I have developed a number of way to cope with this problem, the most interesting of which is the artificial creation of multiple personalities (i.e. if I lose control of my emotions, I can regain control by changing to another, more emotionally-withdrawn personality). I have also developed mindsets that eliminate emotional relevance, become detached so as to prevent destabilizing social feedback, and made a habit of analyzing any emotionally-charged phenomena so as to isolate any detrimental emotional energy from my environment.

But while such methods have proved quite interesting and entertaining, and provide satisfactory temporary fixes to these vulnerabilities of mine, there is a means of more completely solving all emotional woes, and it’s not something you need to have mental illness or an eccentric nature to apply: in a word, Habits. As I will go on to explain in further detail in my post “Building Discipline“, habits are the means by which we are able to live for the future, instead of merely living in the moment or building upon the past. Habits, an ability unique to humans, is (together with planning) is the foundation upon which self-improvement is built, and also the only means by which emotions can be reliably controlled

Trying to control emotions through sheer willpower, which effective in mild circumstance, will almost certainly fail in circumstances that cross your emotional threshold. Everyone has a different threshold, which is equivalent to one’s individual willpower, so you could say that one’s “breaking point” is equivalent to the limits of an individual’s willpower; if this mental limit is exceeded, there is nothing you can do to control anything you do, simply because you lack the willpower to. In addition, due to a phenomena known as “Ego Depletion“, excessive use of willpower will eventually drain your ability to control your emotions, even if the circumstances you encounter are mild in nature.

So if lack of self-control results in emotional instability, and controlling one’s emotions results in the depletion of one’s willpower, how can I, or anyone for that matter, successfully control my emotions over long periods of time? This is where habits come in: whereas willpower is conscious, habits are for the most part unconscious. This is the human mind’s most powerful ability: When you register in your mind that a particular activity, thought pattern, perspective, or routine as essential to life, you can consciously forget it (what is colloquially known as “taking for granted”), and automatically do and think these things without so much as thinking about it.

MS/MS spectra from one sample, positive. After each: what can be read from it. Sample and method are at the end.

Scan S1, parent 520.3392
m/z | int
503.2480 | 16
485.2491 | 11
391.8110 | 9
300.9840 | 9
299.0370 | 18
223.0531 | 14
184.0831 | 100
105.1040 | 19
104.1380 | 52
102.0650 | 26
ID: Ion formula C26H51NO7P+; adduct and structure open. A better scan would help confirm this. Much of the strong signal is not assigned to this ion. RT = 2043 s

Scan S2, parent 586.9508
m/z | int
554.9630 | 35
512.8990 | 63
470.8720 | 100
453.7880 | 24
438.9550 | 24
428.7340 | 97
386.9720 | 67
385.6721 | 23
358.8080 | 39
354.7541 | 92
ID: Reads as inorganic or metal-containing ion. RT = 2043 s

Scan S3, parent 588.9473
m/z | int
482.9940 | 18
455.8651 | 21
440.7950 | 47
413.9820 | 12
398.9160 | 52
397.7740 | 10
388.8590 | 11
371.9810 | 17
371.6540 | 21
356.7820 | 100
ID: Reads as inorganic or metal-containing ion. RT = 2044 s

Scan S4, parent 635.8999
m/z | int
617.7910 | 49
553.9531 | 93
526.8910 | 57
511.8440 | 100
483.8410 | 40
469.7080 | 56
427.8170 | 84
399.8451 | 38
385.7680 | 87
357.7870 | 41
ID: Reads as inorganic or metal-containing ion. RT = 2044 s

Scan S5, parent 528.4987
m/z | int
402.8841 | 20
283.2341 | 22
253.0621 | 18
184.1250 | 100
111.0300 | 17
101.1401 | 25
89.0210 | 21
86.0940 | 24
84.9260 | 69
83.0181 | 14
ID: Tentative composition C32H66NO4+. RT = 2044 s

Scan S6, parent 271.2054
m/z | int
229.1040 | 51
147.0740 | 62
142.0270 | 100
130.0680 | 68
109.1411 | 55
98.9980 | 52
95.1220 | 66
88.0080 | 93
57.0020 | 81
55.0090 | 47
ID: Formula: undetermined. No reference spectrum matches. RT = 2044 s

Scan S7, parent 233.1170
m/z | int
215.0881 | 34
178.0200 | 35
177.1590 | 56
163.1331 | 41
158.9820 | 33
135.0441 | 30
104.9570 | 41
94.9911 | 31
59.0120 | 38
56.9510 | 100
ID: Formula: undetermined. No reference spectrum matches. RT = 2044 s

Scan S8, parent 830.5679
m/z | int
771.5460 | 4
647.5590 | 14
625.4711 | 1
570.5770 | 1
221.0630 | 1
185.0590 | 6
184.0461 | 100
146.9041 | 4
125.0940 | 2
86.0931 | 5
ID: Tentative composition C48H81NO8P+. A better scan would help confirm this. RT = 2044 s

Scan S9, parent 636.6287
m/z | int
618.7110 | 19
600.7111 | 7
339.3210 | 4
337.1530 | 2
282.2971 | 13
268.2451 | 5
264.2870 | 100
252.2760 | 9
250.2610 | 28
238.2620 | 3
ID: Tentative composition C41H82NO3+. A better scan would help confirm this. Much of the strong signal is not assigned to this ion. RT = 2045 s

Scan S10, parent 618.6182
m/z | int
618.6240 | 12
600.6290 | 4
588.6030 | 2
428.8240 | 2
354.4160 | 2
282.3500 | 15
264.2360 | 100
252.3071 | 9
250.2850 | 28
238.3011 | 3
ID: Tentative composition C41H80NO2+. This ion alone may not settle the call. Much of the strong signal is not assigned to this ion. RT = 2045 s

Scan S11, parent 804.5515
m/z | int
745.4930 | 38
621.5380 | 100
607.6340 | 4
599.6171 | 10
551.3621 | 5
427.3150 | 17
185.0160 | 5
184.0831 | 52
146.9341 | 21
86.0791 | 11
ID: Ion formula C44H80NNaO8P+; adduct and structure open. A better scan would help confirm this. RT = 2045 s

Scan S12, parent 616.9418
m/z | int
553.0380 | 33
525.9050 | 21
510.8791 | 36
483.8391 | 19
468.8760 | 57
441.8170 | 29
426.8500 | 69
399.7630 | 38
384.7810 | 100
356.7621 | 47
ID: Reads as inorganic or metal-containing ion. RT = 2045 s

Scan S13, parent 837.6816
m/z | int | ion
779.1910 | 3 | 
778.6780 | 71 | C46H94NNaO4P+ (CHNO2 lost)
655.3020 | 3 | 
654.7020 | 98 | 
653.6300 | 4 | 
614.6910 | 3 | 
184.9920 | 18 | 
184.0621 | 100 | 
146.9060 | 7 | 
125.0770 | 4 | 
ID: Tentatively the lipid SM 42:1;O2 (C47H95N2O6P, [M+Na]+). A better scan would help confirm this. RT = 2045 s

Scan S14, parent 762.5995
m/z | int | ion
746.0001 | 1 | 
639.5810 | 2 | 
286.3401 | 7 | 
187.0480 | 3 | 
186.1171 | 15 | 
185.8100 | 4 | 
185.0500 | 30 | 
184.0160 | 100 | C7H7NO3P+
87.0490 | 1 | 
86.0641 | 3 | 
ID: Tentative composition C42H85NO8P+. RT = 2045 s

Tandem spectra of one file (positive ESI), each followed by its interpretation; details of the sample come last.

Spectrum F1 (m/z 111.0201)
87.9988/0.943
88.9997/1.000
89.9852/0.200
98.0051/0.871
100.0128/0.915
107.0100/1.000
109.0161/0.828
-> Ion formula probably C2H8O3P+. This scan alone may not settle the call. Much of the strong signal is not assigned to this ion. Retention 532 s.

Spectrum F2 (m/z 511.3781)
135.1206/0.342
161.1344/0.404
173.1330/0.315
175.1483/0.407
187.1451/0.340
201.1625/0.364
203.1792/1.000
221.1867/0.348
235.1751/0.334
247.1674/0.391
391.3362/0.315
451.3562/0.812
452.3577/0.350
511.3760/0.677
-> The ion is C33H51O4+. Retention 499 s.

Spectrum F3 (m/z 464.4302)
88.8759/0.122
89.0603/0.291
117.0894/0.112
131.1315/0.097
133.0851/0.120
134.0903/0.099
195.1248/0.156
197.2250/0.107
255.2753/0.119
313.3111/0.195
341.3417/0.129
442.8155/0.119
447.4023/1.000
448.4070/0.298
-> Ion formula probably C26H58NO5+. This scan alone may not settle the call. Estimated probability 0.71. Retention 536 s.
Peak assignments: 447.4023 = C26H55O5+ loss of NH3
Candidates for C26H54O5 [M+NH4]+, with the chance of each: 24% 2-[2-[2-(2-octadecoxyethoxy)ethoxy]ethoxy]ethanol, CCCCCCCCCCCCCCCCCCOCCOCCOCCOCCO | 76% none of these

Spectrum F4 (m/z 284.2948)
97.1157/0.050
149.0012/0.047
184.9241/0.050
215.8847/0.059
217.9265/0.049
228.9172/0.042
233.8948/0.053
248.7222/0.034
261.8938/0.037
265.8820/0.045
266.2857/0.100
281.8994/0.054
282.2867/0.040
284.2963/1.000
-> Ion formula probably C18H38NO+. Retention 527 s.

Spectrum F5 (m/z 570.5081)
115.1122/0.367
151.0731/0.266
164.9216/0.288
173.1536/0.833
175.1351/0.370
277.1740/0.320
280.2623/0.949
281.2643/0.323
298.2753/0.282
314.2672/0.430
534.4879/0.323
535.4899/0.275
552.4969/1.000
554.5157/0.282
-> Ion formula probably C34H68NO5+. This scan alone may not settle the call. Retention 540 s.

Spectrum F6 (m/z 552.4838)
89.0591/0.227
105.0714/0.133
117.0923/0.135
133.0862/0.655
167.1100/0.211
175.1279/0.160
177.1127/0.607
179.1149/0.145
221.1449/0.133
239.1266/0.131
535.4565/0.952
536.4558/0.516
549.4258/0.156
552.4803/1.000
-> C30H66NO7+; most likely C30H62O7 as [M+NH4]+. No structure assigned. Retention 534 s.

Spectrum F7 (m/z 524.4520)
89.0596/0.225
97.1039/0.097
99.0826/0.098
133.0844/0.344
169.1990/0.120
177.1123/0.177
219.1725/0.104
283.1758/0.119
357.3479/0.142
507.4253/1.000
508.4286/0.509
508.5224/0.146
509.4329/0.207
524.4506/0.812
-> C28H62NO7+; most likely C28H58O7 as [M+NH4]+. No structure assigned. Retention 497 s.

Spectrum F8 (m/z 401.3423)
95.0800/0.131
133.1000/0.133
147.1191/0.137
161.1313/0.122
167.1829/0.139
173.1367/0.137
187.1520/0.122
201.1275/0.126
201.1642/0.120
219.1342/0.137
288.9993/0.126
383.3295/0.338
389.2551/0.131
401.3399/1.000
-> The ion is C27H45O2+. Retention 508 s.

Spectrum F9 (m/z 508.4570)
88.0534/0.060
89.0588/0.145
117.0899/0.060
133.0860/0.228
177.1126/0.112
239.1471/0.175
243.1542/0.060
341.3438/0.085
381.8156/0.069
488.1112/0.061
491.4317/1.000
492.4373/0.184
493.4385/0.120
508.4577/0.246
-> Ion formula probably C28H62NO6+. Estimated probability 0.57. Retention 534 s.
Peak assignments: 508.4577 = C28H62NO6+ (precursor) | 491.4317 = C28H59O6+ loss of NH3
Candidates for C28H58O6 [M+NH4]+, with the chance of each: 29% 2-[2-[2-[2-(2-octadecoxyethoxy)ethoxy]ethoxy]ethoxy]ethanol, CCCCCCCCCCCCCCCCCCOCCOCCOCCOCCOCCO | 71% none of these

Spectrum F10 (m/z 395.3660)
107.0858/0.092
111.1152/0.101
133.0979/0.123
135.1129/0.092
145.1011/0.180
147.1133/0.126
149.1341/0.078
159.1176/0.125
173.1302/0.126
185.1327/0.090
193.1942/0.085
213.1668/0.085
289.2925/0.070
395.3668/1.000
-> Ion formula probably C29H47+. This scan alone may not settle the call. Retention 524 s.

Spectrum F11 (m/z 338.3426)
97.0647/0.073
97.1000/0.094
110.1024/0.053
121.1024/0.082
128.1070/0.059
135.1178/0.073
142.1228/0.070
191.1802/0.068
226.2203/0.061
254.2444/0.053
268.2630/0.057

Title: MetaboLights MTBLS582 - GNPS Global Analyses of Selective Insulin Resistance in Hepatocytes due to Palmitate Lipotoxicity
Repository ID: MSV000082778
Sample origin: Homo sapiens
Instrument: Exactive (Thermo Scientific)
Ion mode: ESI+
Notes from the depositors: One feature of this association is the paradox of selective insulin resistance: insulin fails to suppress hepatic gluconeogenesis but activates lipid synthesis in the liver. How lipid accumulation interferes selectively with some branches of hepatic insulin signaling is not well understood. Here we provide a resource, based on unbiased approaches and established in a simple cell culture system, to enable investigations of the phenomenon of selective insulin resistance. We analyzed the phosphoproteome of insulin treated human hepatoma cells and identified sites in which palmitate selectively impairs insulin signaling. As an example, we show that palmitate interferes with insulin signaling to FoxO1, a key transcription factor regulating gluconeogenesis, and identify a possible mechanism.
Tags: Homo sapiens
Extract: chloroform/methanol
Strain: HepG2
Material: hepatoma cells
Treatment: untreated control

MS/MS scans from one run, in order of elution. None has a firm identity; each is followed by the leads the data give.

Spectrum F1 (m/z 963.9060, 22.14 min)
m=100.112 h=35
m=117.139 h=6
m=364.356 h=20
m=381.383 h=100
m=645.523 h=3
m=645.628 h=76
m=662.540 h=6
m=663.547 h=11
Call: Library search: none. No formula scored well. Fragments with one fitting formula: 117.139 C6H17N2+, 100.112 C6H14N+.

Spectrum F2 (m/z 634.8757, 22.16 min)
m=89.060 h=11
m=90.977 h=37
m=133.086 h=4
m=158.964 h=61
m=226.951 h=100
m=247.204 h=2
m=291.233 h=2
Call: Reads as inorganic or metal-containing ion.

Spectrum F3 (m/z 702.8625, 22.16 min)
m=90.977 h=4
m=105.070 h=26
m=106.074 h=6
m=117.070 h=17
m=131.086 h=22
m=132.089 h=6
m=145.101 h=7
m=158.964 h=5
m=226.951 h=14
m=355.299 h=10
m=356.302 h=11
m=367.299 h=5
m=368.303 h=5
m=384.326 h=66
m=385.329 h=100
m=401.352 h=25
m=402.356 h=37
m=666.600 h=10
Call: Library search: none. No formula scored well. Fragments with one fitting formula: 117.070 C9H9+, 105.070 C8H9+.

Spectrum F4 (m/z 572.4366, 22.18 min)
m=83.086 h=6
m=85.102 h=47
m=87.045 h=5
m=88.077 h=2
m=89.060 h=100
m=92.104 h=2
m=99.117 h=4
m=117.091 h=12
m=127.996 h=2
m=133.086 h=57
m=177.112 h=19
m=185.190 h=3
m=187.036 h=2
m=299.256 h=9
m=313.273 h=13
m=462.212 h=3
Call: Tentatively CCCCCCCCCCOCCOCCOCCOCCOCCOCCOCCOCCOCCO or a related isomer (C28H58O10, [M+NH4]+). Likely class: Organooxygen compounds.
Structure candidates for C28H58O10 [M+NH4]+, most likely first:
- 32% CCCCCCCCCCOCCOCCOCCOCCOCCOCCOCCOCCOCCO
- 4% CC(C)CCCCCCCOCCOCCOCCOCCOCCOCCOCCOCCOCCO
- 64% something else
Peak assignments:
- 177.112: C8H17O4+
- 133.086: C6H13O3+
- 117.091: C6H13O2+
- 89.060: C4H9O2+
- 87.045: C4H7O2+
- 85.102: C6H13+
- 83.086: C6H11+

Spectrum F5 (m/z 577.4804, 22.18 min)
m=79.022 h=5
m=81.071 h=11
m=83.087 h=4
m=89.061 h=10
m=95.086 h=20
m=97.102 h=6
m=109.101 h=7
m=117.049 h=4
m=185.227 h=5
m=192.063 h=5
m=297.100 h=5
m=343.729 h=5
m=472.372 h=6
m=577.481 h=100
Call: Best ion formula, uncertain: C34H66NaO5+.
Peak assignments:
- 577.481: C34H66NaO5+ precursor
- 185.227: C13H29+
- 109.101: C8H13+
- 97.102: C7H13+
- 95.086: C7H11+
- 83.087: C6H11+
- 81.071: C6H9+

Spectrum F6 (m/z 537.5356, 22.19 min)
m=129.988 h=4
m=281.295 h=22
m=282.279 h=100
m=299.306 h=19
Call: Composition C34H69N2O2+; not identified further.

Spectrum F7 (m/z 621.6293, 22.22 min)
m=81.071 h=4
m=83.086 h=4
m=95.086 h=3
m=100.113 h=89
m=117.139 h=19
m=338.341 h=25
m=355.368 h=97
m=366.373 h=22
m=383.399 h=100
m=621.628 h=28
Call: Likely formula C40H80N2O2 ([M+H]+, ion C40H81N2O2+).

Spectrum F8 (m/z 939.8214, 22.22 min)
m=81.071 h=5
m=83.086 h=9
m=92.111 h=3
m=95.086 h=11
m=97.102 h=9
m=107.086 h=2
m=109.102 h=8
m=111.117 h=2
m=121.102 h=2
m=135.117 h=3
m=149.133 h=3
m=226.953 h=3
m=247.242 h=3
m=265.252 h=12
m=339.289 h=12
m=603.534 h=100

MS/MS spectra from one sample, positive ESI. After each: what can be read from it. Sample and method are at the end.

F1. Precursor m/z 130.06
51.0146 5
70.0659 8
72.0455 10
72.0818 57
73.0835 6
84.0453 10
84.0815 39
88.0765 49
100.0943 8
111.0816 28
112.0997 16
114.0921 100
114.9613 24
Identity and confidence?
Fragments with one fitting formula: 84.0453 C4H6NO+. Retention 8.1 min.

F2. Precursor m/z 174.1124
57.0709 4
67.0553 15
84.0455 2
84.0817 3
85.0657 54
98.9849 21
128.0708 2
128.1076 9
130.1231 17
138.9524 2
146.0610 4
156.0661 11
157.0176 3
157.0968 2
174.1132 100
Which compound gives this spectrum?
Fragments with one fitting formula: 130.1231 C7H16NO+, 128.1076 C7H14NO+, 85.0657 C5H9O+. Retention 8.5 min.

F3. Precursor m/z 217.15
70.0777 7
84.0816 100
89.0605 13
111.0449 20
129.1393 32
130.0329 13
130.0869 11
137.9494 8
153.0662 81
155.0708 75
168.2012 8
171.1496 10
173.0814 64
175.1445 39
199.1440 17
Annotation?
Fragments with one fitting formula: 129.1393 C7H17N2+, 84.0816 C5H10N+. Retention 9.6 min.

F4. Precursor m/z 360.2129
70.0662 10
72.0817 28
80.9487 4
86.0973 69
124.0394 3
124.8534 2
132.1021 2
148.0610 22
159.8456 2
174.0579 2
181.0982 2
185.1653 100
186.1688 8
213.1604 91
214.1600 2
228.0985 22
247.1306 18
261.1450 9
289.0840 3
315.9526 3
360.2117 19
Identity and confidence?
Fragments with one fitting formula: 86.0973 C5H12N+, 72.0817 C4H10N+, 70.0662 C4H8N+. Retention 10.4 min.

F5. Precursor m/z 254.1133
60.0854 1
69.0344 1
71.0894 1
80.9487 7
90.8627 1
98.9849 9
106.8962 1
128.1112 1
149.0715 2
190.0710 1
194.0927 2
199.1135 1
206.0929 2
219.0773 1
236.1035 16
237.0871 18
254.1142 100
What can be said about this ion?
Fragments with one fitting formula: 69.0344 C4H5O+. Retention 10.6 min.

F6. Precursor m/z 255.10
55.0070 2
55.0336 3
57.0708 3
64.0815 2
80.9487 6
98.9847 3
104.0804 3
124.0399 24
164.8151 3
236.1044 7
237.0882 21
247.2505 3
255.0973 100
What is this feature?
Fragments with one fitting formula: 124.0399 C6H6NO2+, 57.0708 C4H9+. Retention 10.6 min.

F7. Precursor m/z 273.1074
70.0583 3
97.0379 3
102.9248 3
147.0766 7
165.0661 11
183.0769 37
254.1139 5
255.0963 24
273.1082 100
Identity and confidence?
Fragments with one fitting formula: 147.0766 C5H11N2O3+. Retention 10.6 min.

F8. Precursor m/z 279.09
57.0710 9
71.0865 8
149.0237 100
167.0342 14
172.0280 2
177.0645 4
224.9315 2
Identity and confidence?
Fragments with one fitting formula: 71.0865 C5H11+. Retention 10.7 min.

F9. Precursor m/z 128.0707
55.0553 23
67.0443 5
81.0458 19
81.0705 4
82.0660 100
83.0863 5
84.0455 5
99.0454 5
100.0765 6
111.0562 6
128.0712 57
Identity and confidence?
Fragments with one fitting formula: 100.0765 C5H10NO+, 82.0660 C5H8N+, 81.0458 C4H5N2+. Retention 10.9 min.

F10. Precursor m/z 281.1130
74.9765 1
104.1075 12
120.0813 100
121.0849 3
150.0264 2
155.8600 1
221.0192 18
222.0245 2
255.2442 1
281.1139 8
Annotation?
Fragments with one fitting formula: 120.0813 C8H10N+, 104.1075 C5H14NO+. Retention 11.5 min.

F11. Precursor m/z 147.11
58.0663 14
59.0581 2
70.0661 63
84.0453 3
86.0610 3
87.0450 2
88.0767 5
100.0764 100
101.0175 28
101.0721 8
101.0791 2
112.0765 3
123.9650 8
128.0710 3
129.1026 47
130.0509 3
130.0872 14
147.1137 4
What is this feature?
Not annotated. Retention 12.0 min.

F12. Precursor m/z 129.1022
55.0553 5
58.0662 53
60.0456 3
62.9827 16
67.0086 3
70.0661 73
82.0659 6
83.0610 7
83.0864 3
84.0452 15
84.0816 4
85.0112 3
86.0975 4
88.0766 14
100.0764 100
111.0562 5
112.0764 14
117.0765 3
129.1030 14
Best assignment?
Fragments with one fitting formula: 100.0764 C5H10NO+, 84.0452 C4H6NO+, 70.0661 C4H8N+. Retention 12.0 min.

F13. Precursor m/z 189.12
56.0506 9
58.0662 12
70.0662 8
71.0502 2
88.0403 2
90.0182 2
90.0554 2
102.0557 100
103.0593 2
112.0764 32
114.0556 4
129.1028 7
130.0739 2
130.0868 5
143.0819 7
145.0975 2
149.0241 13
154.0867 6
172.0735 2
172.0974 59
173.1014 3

As a result, you don’t have to worry about making any decisions, because you already have– in forming that habit, you tell your mind, “if this idea/situation/phenomena comes up, automatically do ‘this’ in response”. Because emotions can only control your life to the extent they are involved in the decision-making process, any decisions that you make through habits are immune to emotional feedback.

Now when I have developed habits to deal with my bipolar, I will never cross that emotional threshold again. I have developed habits to ensure my emotional and mental stability, fail-safes to ensure I never get out of control, and lifestyle choices that promote optimum mental health. The most of the fundamental of these habits are found in my blog Ego Engineering, with the emotional and mental habits proving to be the most fundamental. Because the majority of the decisions I make in my life are made through habits, I never have to worry about running out of willpower, because living life no longer requires much. Finally, habits free up the necessary mental energy to continue to improve my life.